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1.11: Frontier molecular orbitals of σ-donor, π-donor and π-acceptor ligands

  • Page ID
    221679
  • Before tackling the business of the complex, the nature of the ligand frontier orbitals must be considered. There are three general classes of ligands, as defined by their frontier orbitals: σ-donor ligands, π-donor ligands and π-acceptor ligands.

    σ-donor ligands

    These ligands donate two e– s from an orbital of σ-symmetry:

    H(1s2 ), NH3 (2a1 lp), PR3 (2a1 lp), CH3- (2a1 lp), OH2 (b1 lp)

    Note, some of these ligands are atomic, while others are LCAO-MOs. The frontier orbitals for bonding to the metal are thus are either atomic or molecular orbitals, depending on the nature of the ligand.

    As an example of a molecular ligand, consider the ammonia ligand. Ammonia is formed from the LCAO between the valence orbitals of a central nitrogen and the three 1s orbitals of three hydrogens,

    clipboard_ea8b5aed12f696ac0994c51d072461b18.png

    To begin this problem, the symmetry-adapted linear combinations of the three 1s orbitals must be determined. Hence, the basis will be derived from the H orbitals. Because the H(1s) orbitals can only form σ bonds, the choice of 3 σ N–H bonds is an appropriate basis set,

    clipboard_e8aa5b1c3d753e39e8ae398d2d2a53d04.png

    The transformation properties of the σ bonds (in C3v symmetry) are as follows:

    \[ E \begin{bmatrix} σ_{1} \\ σ_{2} \\ σ_{3} \end{bmatrix}  \rightarrow  \begin{bmatrix} σ_{1} \\ σ_{2} \\ σ_{3} \end{bmatrix} \rightarrow \begin{bmatrix} 0 & 1 & 0 \\ 0 & 0 & 1 \\ 1 & 0 & 0 \end{bmatrix}  \] 

    \[ C_{3} \begin{bmatrix} σ_{1} \\ σ_{2} \\ σ_{3} \end{bmatrix}  \rightarrow  \begin{bmatrix} σ_{1} \\ σ_{2} \\ σ_{3} \end{bmatrix} \rightarrow \begin{bmatrix} 1 & 0 & 0 \\ 0 & 1 & 0 \\ 0 & 0 & 1 \end{bmatrix} \]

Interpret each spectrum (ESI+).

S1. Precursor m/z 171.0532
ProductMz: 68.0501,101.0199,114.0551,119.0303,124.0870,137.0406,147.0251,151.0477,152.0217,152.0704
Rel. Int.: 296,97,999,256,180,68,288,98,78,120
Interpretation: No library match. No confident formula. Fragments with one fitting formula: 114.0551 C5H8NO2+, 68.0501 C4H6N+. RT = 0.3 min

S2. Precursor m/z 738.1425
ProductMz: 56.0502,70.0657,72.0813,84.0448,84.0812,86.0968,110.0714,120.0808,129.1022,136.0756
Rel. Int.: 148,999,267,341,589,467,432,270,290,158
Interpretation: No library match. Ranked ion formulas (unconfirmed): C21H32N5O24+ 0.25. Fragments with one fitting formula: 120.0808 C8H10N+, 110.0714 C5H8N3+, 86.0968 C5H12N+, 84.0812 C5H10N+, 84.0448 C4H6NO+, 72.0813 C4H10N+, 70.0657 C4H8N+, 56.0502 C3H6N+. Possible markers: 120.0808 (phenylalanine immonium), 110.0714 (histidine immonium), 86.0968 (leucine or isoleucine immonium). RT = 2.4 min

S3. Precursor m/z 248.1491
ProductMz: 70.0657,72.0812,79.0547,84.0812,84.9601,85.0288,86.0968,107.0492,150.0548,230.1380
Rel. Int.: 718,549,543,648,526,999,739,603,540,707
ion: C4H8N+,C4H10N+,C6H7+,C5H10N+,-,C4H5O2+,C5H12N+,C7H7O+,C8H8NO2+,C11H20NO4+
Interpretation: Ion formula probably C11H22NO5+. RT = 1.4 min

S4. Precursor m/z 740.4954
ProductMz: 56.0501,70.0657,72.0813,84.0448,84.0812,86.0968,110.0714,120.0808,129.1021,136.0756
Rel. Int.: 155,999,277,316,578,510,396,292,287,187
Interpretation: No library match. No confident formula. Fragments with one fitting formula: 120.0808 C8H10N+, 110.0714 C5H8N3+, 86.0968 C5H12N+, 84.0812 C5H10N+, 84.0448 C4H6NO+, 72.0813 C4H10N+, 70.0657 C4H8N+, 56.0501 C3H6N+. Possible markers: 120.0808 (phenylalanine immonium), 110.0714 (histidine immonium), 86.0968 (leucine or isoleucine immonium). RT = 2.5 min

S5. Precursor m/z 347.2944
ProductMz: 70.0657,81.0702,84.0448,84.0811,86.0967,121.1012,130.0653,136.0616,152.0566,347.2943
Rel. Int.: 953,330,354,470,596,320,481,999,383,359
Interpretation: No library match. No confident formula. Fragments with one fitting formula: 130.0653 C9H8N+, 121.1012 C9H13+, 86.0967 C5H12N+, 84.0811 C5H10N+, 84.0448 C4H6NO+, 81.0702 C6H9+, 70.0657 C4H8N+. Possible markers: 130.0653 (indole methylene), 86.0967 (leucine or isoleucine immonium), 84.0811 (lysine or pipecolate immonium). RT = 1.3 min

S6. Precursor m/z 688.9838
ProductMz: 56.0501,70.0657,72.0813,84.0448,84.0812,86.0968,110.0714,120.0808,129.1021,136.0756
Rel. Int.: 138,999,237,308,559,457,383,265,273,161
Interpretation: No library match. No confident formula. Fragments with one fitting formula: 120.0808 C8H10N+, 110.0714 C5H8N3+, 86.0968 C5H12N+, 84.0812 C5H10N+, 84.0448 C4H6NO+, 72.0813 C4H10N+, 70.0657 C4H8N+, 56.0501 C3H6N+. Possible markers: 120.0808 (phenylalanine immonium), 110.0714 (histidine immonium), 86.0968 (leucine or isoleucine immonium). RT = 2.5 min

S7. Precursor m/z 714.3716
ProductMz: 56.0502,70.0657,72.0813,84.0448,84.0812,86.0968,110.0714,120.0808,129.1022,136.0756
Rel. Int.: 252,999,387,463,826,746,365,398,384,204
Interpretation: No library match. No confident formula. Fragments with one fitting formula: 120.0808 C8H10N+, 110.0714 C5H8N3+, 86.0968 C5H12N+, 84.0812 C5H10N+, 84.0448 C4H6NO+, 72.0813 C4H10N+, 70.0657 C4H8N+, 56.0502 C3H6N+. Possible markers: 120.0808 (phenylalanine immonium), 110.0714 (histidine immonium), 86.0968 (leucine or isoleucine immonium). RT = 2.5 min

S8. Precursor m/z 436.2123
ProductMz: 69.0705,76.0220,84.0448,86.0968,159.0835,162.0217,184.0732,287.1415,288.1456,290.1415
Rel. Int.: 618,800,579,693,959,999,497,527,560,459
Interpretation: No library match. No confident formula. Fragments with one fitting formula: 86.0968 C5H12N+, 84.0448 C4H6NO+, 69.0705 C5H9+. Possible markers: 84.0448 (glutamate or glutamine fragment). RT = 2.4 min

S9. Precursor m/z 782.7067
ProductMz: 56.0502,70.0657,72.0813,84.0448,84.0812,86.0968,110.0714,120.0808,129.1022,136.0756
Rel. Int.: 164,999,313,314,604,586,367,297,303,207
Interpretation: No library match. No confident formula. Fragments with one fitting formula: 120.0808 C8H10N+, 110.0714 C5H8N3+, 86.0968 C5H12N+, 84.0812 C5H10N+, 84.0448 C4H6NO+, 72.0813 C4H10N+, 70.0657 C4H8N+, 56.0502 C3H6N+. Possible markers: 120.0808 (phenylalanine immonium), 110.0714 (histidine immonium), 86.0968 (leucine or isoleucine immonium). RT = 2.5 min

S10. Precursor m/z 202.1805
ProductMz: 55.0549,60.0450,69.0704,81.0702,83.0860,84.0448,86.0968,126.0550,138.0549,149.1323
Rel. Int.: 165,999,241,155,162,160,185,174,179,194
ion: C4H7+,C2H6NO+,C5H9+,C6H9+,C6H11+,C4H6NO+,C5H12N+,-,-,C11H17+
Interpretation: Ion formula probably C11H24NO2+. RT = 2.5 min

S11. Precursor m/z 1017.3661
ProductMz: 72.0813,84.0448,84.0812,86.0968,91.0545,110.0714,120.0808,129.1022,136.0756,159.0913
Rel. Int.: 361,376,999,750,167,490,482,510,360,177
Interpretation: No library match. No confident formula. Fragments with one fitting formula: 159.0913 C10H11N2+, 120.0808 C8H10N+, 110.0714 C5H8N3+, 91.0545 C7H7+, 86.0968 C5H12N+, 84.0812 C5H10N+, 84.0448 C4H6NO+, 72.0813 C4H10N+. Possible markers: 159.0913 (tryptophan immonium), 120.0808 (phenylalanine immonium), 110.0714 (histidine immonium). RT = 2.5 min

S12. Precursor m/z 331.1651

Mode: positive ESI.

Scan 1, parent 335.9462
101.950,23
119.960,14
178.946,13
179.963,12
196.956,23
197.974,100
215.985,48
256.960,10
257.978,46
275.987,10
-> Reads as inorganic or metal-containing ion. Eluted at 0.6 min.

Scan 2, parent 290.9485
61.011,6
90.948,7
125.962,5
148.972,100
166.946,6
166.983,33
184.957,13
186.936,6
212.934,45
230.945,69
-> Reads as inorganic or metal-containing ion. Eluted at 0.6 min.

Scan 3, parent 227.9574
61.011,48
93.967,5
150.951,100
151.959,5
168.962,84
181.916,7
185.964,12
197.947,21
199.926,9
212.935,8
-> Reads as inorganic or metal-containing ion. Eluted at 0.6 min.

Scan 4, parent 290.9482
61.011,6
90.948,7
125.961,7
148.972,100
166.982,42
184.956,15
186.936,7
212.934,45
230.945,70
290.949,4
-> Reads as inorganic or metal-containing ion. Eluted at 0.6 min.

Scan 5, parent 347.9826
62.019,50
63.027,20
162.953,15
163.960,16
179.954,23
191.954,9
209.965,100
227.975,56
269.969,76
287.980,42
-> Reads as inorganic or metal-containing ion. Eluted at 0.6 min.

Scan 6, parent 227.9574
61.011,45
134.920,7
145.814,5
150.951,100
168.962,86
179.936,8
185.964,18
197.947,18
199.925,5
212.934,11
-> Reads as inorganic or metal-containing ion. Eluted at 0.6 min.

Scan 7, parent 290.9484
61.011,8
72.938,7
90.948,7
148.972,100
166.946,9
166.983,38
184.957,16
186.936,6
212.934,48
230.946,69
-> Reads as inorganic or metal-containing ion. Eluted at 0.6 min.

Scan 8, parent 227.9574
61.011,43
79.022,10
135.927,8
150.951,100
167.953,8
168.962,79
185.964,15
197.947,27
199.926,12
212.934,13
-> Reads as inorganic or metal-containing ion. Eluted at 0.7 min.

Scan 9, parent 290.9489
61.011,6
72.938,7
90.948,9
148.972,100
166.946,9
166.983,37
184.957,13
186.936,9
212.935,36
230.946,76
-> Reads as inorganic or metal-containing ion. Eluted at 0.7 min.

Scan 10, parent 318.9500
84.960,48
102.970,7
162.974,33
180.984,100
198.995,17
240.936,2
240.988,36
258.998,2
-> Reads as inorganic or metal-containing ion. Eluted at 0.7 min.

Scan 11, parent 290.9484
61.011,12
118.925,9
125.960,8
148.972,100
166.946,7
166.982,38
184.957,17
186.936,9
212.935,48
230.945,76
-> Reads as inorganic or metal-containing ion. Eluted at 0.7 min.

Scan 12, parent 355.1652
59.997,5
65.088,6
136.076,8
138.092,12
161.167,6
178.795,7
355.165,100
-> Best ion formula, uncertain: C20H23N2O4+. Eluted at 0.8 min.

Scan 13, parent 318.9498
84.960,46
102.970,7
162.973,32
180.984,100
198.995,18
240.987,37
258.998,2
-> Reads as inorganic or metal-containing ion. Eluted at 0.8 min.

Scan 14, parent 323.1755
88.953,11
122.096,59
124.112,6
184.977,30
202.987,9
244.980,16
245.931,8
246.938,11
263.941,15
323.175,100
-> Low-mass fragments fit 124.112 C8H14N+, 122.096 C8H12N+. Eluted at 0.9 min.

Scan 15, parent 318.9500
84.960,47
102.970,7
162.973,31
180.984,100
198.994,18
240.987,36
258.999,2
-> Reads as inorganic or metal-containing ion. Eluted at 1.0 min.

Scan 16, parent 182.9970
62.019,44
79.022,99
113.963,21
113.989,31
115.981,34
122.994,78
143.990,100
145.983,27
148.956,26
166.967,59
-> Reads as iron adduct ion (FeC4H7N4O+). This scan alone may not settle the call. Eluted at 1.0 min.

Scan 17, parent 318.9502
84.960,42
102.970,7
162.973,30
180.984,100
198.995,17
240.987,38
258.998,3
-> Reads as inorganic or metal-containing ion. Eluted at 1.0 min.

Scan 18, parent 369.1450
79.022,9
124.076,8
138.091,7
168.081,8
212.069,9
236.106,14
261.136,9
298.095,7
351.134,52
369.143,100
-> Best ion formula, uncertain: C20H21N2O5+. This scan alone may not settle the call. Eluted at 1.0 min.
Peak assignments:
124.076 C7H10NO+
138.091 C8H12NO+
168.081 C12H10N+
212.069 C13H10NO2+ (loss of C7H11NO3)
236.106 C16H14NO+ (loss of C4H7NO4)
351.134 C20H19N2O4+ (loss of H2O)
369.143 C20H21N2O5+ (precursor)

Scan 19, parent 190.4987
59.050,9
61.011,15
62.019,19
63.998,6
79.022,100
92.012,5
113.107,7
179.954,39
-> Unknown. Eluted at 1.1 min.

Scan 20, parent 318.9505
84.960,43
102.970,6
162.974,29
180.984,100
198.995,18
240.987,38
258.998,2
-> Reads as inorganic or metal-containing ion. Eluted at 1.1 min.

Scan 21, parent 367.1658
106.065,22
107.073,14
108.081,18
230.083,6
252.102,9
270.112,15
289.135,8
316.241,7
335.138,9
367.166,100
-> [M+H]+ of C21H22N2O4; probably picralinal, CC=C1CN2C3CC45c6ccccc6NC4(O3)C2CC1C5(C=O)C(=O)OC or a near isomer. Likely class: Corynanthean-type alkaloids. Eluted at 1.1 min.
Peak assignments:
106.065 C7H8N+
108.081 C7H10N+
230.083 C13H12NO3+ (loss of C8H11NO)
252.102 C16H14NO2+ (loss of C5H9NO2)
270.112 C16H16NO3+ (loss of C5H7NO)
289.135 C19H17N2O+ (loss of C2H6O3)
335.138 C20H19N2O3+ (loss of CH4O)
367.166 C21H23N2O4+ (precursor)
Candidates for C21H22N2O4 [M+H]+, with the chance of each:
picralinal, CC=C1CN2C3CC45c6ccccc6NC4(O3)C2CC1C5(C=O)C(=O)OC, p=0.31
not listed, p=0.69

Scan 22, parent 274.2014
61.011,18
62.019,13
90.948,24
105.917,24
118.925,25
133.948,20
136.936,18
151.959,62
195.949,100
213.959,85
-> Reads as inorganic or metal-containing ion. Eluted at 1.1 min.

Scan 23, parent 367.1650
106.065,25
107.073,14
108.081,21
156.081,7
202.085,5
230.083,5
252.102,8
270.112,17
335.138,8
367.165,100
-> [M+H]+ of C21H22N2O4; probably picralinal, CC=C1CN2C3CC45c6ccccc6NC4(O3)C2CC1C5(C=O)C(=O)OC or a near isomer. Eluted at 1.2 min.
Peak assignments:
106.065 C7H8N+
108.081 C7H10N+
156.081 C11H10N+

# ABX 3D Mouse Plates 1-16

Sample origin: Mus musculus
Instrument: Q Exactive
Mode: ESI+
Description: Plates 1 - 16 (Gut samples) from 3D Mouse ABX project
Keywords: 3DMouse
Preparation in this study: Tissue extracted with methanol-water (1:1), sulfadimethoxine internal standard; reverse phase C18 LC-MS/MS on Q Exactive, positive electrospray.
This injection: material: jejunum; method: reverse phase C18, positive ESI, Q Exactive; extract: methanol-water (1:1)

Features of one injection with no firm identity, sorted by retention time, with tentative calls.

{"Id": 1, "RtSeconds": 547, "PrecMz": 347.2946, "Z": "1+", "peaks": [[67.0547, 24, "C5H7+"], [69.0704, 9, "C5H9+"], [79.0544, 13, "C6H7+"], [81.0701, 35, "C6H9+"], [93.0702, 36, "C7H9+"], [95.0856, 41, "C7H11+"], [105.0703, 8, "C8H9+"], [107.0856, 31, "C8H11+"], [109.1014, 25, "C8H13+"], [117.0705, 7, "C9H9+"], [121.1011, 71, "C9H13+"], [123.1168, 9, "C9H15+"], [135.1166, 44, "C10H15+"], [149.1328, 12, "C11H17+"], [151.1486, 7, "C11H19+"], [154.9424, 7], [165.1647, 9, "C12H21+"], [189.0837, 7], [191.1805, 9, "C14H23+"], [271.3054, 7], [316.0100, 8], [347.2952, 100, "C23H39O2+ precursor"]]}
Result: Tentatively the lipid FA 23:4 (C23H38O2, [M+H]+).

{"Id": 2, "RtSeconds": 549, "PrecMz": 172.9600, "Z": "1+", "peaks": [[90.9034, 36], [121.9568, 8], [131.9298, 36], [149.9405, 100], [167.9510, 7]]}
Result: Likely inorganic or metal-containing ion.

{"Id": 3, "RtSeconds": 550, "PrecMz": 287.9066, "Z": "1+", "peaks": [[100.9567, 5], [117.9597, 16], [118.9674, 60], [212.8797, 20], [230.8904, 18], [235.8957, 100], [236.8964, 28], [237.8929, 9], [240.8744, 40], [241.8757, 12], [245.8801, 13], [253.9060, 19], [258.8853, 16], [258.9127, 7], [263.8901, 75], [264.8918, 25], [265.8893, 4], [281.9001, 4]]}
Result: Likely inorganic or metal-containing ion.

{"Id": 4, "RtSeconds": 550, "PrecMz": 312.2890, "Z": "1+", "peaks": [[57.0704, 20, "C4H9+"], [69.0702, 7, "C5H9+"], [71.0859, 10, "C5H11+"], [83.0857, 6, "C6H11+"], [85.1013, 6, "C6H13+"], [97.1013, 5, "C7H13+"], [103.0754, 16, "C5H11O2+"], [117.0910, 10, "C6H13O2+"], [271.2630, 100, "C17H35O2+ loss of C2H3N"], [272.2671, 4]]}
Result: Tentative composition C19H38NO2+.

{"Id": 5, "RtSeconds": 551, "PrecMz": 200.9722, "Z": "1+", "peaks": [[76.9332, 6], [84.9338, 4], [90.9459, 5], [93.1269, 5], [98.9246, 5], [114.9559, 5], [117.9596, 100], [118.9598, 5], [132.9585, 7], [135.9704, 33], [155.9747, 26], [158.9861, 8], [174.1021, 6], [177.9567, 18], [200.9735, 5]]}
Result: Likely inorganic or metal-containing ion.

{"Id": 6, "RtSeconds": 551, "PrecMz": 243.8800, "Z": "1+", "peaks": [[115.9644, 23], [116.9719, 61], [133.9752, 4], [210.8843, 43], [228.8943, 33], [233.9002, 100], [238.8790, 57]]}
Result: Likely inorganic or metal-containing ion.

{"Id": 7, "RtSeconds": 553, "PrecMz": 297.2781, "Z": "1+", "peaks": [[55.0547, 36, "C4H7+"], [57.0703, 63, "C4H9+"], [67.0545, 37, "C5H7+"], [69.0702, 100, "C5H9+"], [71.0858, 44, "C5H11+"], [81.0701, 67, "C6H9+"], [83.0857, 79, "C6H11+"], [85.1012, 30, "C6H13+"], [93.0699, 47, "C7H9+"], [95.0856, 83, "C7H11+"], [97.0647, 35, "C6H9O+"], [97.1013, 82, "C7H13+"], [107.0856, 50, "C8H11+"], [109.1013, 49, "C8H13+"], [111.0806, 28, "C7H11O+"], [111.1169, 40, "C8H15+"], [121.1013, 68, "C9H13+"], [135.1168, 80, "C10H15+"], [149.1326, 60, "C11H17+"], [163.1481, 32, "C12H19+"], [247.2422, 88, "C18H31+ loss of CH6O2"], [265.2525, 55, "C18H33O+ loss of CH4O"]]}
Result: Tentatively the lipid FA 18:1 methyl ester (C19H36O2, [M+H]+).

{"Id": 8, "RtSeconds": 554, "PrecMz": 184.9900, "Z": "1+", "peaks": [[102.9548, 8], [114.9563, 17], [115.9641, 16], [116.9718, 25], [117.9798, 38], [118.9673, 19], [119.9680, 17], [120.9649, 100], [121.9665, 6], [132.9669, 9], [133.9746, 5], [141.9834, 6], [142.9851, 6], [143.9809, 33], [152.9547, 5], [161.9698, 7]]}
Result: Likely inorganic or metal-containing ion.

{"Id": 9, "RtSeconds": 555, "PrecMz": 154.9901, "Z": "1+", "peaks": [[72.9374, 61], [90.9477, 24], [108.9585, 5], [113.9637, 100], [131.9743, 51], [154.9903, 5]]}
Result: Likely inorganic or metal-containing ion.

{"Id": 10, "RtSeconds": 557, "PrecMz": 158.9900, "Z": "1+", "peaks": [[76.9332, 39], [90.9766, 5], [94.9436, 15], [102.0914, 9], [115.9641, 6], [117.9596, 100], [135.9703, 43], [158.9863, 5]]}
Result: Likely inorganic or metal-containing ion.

\[ σ_{v}  \begin{bmatrix} σ_{1} \\ σ_{2} \\ σ_{3} \end{bmatrix}  \rightarrow  \begin{bmatrix} σ_{1} \\ σ_{2} \\ σ_{3} \end{bmatrix} \rightarrow \begin{bmatrix} 1 & 0 & 0 \\ 0 & 0 & 1 \\ 0 & 1 & 0 \end{bmatrix}  \]     

     

    These representation of this basis may be quickly ascertained by realizing that only bonds (or H(1s) orbitals) that do not move will contribute to the trace of the matrix representation,

    \[\begin{array}{c|ccc}
    \mathrm{C}_{3 \mathrm{v}} & \mathrm{E} & 2 \mathrm{C}_{3} & 3 \sigma_{\mathrm{v}} \\
    \hline \Gamma_{\sigma} & 3 & 0 & 1
    \end{array}\rightarrow a_{1} + e \] 

    Projecting out the a1 and e SALCs of the 3H orbitals, we realize that the transformation properties of the H orbitals are preserved in the C3 rotational subgroup,

    clipboard_ecabb6b461478d49607b32d794a0d2acd.png

    Application of the projection operator in the cyclic C3 point group is an easy task – can simply read out the projections,

    \begin{aligned}
    &\mathrm{P}^{\mathrm{a}_{1}}\left(\sigma_{1}\right) \rightarrow 1 \cdot \mathrm{E} \sigma_{1}+1 \cdot \mathrm{C}_{3} \sigma_{1}+1 \cdot \mathrm{C}_{3}^{2} \sigma_{1}=\sigma_{1}+\sigma_{2}+\sigma_{3} \\
    &\mathrm{P}^{\mathrm{e}(1)}\left(\sigma_{1}\right) \rightarrow 1 \cdot \mathrm{E} \sigma_{1}+\left(\varepsilon^{*}\right) \mathrm{C}_{3} \sigma_{1}+\varepsilon \mathrm{C}_{3}^{2} \sigma_{1}=\sigma_{1}+\varepsilon^{*} \sigma_{2}+\varepsilon \sigma_{3} \\
    &\mathrm{P}^{\mathrm{e}(2)}\left(\sigma_{1}\right) \rightarrow 1 \cdot \mathrm{E} \sigma_{1}+\varepsilon \mathrm{C}_{3} \sigma_{1}+\left(\varepsilon^{*}\right) \mathrm{C}_{3}^{2} \sigma_{1}=\sigma_{1}+\varepsilon \sigma_{2}+\varepsilon^{*} \sigma_{3}
    \end{aligned}

    Taking appropriate linear combinations and normalizing,

    clipboard_e4c5f4ae74a04977aba223766dbc3030e.png

    Only orbitals of the same symmetry can form a LCAO; thus the a1 SALC of the 3H(1s) orbitals can only combine with the a1 orbitals of the central N (i.e., the 2s and 2pz valence orbitals),

    clipboard_e261f6c1ff83f7d41a6bd0bc6f074cb1c.png

    he 2py orbital combines with e(+) , it is orthogonal to e(–), whereas the opposite is true for 2px orbital,

     

    clipboard_e7f1cf108a8cfab0145ca915e3f236962.png